The Pros and Cons of Daylight Savings

Paige Mays, Online News Editor

There are many pros and cons to the drastic change in time—Daylight Savings—and The Mirador has compiled a list of some of them. 

According to Time and Date, a website that focuses on issues and information regarding time, Daylight Savings Time (DST) is when “clocks are set ahead of standard time during part of the year, usually by one hour. As DST starts, the sun rises and sets later on the clock than the day before.” Therefore, one’s entire schedule and sleeping habits have to be adjusted one hour earlier.


The day gets longer. 

  • As opposed to it becoming dark at 6:00 pm, it gets dark around 7:00 pm, adding an extra hour of daylight. “I like it when it gets dark at nine instead of five…I wake up either weirdly rested or super tired. It’s just a curveball,” junior Tate Newby said.

Increase in safety.

  • With the day getting darker at a slower rate, safety tends to increase, resulting in fewer robberies and road accidents. According to Time and Date, pedestrian casualties decrease by 13 percent, and robberies reduce by seven percent.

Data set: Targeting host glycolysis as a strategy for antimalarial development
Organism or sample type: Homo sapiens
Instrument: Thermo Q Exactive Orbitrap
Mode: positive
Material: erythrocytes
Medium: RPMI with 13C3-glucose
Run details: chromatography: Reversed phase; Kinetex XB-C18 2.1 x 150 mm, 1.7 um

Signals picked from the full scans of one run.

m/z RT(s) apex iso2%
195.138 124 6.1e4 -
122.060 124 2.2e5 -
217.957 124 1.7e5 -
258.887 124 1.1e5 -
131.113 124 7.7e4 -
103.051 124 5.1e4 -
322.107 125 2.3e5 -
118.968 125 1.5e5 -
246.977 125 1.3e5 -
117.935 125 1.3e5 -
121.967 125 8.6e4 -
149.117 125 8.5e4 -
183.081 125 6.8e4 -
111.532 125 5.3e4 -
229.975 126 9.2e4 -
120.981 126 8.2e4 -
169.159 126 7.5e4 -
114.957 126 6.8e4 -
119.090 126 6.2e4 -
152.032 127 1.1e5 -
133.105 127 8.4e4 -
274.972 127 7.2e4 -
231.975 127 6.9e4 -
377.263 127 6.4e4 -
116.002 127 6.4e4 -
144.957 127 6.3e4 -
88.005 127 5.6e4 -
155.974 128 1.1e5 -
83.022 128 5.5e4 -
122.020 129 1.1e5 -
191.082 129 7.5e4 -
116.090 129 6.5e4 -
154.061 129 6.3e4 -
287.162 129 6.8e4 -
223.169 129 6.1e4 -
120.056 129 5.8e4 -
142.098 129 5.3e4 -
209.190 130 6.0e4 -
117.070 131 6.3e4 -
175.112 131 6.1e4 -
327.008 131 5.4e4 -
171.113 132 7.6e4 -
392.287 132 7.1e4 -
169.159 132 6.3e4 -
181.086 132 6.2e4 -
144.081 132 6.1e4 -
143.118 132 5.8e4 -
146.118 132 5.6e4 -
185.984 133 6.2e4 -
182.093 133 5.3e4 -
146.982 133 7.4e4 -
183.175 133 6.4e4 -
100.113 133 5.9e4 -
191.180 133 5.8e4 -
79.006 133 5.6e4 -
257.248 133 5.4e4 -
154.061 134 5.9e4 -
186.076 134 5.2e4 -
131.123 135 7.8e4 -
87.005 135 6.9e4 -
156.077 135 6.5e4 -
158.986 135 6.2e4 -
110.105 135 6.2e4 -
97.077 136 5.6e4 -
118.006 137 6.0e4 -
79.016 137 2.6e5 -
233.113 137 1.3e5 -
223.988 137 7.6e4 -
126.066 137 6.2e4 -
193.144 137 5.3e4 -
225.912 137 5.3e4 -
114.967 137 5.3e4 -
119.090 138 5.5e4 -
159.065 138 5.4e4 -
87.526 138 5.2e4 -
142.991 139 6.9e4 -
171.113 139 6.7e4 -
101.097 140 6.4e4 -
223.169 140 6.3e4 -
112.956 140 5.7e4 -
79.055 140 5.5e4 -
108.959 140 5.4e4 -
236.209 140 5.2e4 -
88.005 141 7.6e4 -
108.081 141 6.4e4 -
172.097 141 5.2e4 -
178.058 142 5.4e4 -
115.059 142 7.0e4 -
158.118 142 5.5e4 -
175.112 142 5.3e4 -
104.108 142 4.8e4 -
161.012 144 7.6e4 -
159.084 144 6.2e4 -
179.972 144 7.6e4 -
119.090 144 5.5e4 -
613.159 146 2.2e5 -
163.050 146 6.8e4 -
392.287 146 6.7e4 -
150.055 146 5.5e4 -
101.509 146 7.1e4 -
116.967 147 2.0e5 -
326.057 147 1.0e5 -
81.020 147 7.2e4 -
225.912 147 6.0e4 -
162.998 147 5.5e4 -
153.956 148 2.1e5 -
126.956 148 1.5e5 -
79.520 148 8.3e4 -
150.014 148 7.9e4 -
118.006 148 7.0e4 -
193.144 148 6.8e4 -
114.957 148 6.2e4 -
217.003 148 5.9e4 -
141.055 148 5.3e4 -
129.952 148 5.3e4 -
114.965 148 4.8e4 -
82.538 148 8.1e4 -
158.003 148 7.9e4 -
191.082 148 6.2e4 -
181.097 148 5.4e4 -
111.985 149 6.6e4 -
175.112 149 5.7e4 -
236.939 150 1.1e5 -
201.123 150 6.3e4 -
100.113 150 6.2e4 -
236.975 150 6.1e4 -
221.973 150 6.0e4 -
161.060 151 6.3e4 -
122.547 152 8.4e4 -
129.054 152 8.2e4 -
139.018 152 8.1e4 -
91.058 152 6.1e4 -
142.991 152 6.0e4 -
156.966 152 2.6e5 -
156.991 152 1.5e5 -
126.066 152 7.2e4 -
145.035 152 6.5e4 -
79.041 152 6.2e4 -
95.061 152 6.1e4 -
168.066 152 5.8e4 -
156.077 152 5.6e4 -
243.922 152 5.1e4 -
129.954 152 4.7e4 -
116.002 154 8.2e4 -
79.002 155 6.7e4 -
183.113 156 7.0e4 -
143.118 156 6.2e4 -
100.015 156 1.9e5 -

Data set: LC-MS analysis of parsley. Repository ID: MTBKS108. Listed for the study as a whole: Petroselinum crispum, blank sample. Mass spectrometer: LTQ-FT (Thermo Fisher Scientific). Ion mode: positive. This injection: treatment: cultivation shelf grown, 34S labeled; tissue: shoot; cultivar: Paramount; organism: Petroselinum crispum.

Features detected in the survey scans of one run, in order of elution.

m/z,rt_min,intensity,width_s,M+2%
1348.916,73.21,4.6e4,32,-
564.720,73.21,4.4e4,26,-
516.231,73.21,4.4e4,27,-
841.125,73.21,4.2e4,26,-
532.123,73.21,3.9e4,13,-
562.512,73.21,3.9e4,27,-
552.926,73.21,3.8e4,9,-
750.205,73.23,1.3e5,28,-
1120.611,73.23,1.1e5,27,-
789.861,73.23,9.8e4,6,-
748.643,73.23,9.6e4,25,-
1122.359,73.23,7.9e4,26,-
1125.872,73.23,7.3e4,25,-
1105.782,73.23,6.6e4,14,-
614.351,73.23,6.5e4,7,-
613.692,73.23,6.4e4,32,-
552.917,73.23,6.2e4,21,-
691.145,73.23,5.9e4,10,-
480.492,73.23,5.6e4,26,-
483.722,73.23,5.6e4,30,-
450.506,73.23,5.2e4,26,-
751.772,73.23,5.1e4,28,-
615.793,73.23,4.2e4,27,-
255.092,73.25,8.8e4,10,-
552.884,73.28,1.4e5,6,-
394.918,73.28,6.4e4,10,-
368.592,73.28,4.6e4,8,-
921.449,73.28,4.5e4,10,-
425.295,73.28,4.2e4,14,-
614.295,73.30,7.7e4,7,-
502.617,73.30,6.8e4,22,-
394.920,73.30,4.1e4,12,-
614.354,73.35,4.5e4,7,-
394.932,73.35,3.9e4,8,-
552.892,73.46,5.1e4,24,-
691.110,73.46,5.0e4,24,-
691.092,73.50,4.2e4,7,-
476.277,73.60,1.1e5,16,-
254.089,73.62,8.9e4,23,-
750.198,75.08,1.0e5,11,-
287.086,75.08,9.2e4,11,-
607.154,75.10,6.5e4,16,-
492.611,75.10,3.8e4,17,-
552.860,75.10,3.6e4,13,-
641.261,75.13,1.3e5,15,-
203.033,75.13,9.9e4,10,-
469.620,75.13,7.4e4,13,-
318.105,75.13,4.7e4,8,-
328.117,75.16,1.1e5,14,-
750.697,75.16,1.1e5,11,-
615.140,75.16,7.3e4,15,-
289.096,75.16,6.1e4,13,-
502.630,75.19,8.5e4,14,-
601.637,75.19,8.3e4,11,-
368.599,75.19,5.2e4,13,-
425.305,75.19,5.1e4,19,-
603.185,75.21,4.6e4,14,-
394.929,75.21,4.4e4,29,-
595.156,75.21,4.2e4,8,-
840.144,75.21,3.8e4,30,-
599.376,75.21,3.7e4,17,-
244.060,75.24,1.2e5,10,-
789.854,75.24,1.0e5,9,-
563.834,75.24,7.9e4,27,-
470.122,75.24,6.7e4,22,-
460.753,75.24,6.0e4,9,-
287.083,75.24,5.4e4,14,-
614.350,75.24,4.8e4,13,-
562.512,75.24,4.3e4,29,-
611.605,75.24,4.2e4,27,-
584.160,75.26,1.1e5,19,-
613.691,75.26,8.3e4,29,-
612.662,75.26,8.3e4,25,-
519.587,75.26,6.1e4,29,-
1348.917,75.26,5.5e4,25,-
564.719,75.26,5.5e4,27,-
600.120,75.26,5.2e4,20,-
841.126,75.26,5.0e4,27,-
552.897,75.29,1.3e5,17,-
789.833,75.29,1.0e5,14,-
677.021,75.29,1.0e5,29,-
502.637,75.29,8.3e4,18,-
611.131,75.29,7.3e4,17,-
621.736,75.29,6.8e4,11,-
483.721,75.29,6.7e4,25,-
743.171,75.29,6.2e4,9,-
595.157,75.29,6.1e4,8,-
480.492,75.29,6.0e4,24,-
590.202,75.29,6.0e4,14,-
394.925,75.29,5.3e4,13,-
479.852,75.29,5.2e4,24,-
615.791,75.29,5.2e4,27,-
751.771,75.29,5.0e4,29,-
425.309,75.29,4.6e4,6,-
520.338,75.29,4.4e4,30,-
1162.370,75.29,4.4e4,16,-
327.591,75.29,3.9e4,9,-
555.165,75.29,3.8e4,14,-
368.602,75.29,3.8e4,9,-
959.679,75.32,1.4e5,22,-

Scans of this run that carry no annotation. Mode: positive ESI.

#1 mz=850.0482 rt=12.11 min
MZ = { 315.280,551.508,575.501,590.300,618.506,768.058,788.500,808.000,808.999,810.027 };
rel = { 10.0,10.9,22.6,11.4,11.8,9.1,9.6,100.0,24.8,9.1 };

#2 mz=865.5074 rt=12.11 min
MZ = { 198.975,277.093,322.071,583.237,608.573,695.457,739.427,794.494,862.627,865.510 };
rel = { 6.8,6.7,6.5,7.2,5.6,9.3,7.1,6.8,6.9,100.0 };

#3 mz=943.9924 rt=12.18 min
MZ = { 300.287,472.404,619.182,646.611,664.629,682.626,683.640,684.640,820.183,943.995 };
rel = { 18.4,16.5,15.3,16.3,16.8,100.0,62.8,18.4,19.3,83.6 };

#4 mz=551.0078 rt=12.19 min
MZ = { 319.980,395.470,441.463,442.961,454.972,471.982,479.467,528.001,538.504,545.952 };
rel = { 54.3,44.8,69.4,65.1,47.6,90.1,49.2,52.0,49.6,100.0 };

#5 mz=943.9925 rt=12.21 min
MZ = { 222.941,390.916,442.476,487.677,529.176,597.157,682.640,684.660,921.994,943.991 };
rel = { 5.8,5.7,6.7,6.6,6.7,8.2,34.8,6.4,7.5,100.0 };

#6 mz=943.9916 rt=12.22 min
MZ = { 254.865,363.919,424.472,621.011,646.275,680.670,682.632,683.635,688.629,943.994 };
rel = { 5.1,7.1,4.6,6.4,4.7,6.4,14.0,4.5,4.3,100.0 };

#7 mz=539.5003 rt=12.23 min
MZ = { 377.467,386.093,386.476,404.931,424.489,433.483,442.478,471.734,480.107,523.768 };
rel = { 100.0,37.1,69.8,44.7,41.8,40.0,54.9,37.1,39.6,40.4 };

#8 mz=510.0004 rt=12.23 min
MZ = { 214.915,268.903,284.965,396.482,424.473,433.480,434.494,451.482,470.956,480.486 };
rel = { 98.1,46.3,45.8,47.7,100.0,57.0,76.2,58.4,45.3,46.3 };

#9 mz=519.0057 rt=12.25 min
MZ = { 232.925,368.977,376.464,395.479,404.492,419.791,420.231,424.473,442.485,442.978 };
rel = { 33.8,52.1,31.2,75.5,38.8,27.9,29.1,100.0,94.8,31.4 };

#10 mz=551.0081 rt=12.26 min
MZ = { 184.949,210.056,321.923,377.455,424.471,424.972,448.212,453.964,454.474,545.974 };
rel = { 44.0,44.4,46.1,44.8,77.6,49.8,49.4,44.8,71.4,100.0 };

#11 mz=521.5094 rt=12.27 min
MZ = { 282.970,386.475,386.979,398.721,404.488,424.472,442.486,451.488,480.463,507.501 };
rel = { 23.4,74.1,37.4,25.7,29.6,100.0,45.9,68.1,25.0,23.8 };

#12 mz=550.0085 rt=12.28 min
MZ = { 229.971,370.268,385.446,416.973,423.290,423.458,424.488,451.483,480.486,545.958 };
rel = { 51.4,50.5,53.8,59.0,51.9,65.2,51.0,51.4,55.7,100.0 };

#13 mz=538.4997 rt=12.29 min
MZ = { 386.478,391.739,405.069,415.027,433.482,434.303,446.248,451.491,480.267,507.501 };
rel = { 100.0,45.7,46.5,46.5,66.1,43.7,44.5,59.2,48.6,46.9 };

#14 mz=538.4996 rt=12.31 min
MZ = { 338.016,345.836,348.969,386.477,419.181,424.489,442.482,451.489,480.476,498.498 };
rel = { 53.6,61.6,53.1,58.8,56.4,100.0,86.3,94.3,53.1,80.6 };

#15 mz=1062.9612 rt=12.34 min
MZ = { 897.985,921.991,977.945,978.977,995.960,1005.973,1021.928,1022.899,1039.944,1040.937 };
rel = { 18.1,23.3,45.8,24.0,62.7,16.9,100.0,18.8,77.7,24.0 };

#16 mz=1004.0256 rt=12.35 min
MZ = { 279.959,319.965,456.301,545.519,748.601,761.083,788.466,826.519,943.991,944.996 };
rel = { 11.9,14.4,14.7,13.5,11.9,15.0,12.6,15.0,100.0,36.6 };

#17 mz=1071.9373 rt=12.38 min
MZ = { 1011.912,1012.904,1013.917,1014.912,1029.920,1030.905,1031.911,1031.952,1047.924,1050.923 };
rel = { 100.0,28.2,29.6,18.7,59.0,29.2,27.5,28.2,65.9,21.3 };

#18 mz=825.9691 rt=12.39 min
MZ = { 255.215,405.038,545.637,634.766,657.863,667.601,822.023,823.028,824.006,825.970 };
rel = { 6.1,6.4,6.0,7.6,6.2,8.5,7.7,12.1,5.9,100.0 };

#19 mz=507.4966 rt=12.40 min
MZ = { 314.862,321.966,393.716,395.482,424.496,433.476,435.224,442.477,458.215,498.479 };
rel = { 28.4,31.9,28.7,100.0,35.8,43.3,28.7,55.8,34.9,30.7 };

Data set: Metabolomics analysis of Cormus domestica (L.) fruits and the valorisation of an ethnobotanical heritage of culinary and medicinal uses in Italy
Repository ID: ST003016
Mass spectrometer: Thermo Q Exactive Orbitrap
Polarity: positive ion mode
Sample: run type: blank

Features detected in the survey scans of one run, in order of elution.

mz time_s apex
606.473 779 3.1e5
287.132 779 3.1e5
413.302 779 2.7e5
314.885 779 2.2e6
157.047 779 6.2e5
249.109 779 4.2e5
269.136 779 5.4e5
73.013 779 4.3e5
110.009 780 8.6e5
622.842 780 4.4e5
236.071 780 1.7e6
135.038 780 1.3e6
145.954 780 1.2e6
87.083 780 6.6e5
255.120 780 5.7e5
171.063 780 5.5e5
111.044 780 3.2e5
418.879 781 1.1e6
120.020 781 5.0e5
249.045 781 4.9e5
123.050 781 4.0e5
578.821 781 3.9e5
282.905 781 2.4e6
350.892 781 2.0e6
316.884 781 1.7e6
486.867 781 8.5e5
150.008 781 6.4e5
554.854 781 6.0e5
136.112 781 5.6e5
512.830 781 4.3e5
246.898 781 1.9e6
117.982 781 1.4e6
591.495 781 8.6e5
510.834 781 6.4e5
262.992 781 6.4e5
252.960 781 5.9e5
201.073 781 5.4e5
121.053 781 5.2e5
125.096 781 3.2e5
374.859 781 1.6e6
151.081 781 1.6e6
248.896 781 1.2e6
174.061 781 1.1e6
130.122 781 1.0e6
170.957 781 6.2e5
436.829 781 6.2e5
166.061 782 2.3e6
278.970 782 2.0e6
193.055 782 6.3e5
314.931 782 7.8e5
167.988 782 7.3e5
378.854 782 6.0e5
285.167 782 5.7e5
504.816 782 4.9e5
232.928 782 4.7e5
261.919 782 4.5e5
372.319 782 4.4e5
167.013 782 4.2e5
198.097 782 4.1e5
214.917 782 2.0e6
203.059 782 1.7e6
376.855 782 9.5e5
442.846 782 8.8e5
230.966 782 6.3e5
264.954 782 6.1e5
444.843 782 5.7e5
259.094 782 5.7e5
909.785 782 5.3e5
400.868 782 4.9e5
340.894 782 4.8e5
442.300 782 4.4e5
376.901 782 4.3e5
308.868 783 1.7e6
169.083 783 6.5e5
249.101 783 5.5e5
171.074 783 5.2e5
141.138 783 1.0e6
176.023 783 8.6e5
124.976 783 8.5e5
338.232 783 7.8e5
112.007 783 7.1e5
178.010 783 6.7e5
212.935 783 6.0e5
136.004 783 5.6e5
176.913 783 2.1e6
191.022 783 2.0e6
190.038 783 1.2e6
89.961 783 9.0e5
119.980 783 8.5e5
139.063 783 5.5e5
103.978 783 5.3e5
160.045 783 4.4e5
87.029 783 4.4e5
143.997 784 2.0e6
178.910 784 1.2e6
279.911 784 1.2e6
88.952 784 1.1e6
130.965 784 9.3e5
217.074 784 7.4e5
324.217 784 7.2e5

Reduces energy use.

  • If the day becomes longer, therefore, you’re less likely to consume artificial light; instead, natural light is utilized more. Natural light has many benefits, such as the consumption of vitamin D, which can prevent heart diseases as well as weight gain.


Waking up earlier.

  • An immense dislike among many individuals is waking up early. Instead of getting up around 9:00 am, you’re getting up around 8:00 am, which means you need to go to bed one hour earlier if you want the same amount of sleep. “I think that daylight savings are nice in the winter because it makes the sun set an hour later, which allows for more sunlight, but it can be a little annoying when it becomes spring again. I don’t like waking up an hour earlier because it really messes up my sleep schedule,” sophomore Sanjeeta Pannu said.

The time shift can make individuals sick.

  • If you think about it, shifting your entire schedule—all of our body habits—is a drastic change; if your body doesn’t get accustomed to the new schedule, side effects such as lack of sleep can lead to traffic accidents, according to Time and Date.

Daylight Savings Time can prompt quick mood changes and mental issues.

  • According to Sleep Foundation, a study demonstrated that the standard human being will acquire around 40 minutes less sleep after initially transitioning to DST. “In addition to sleep loss, people are at greater risk of mood disturbance, suicide, and being involved in traffic accidents during both bi-annual transition periods,” the Sleep Foundation said.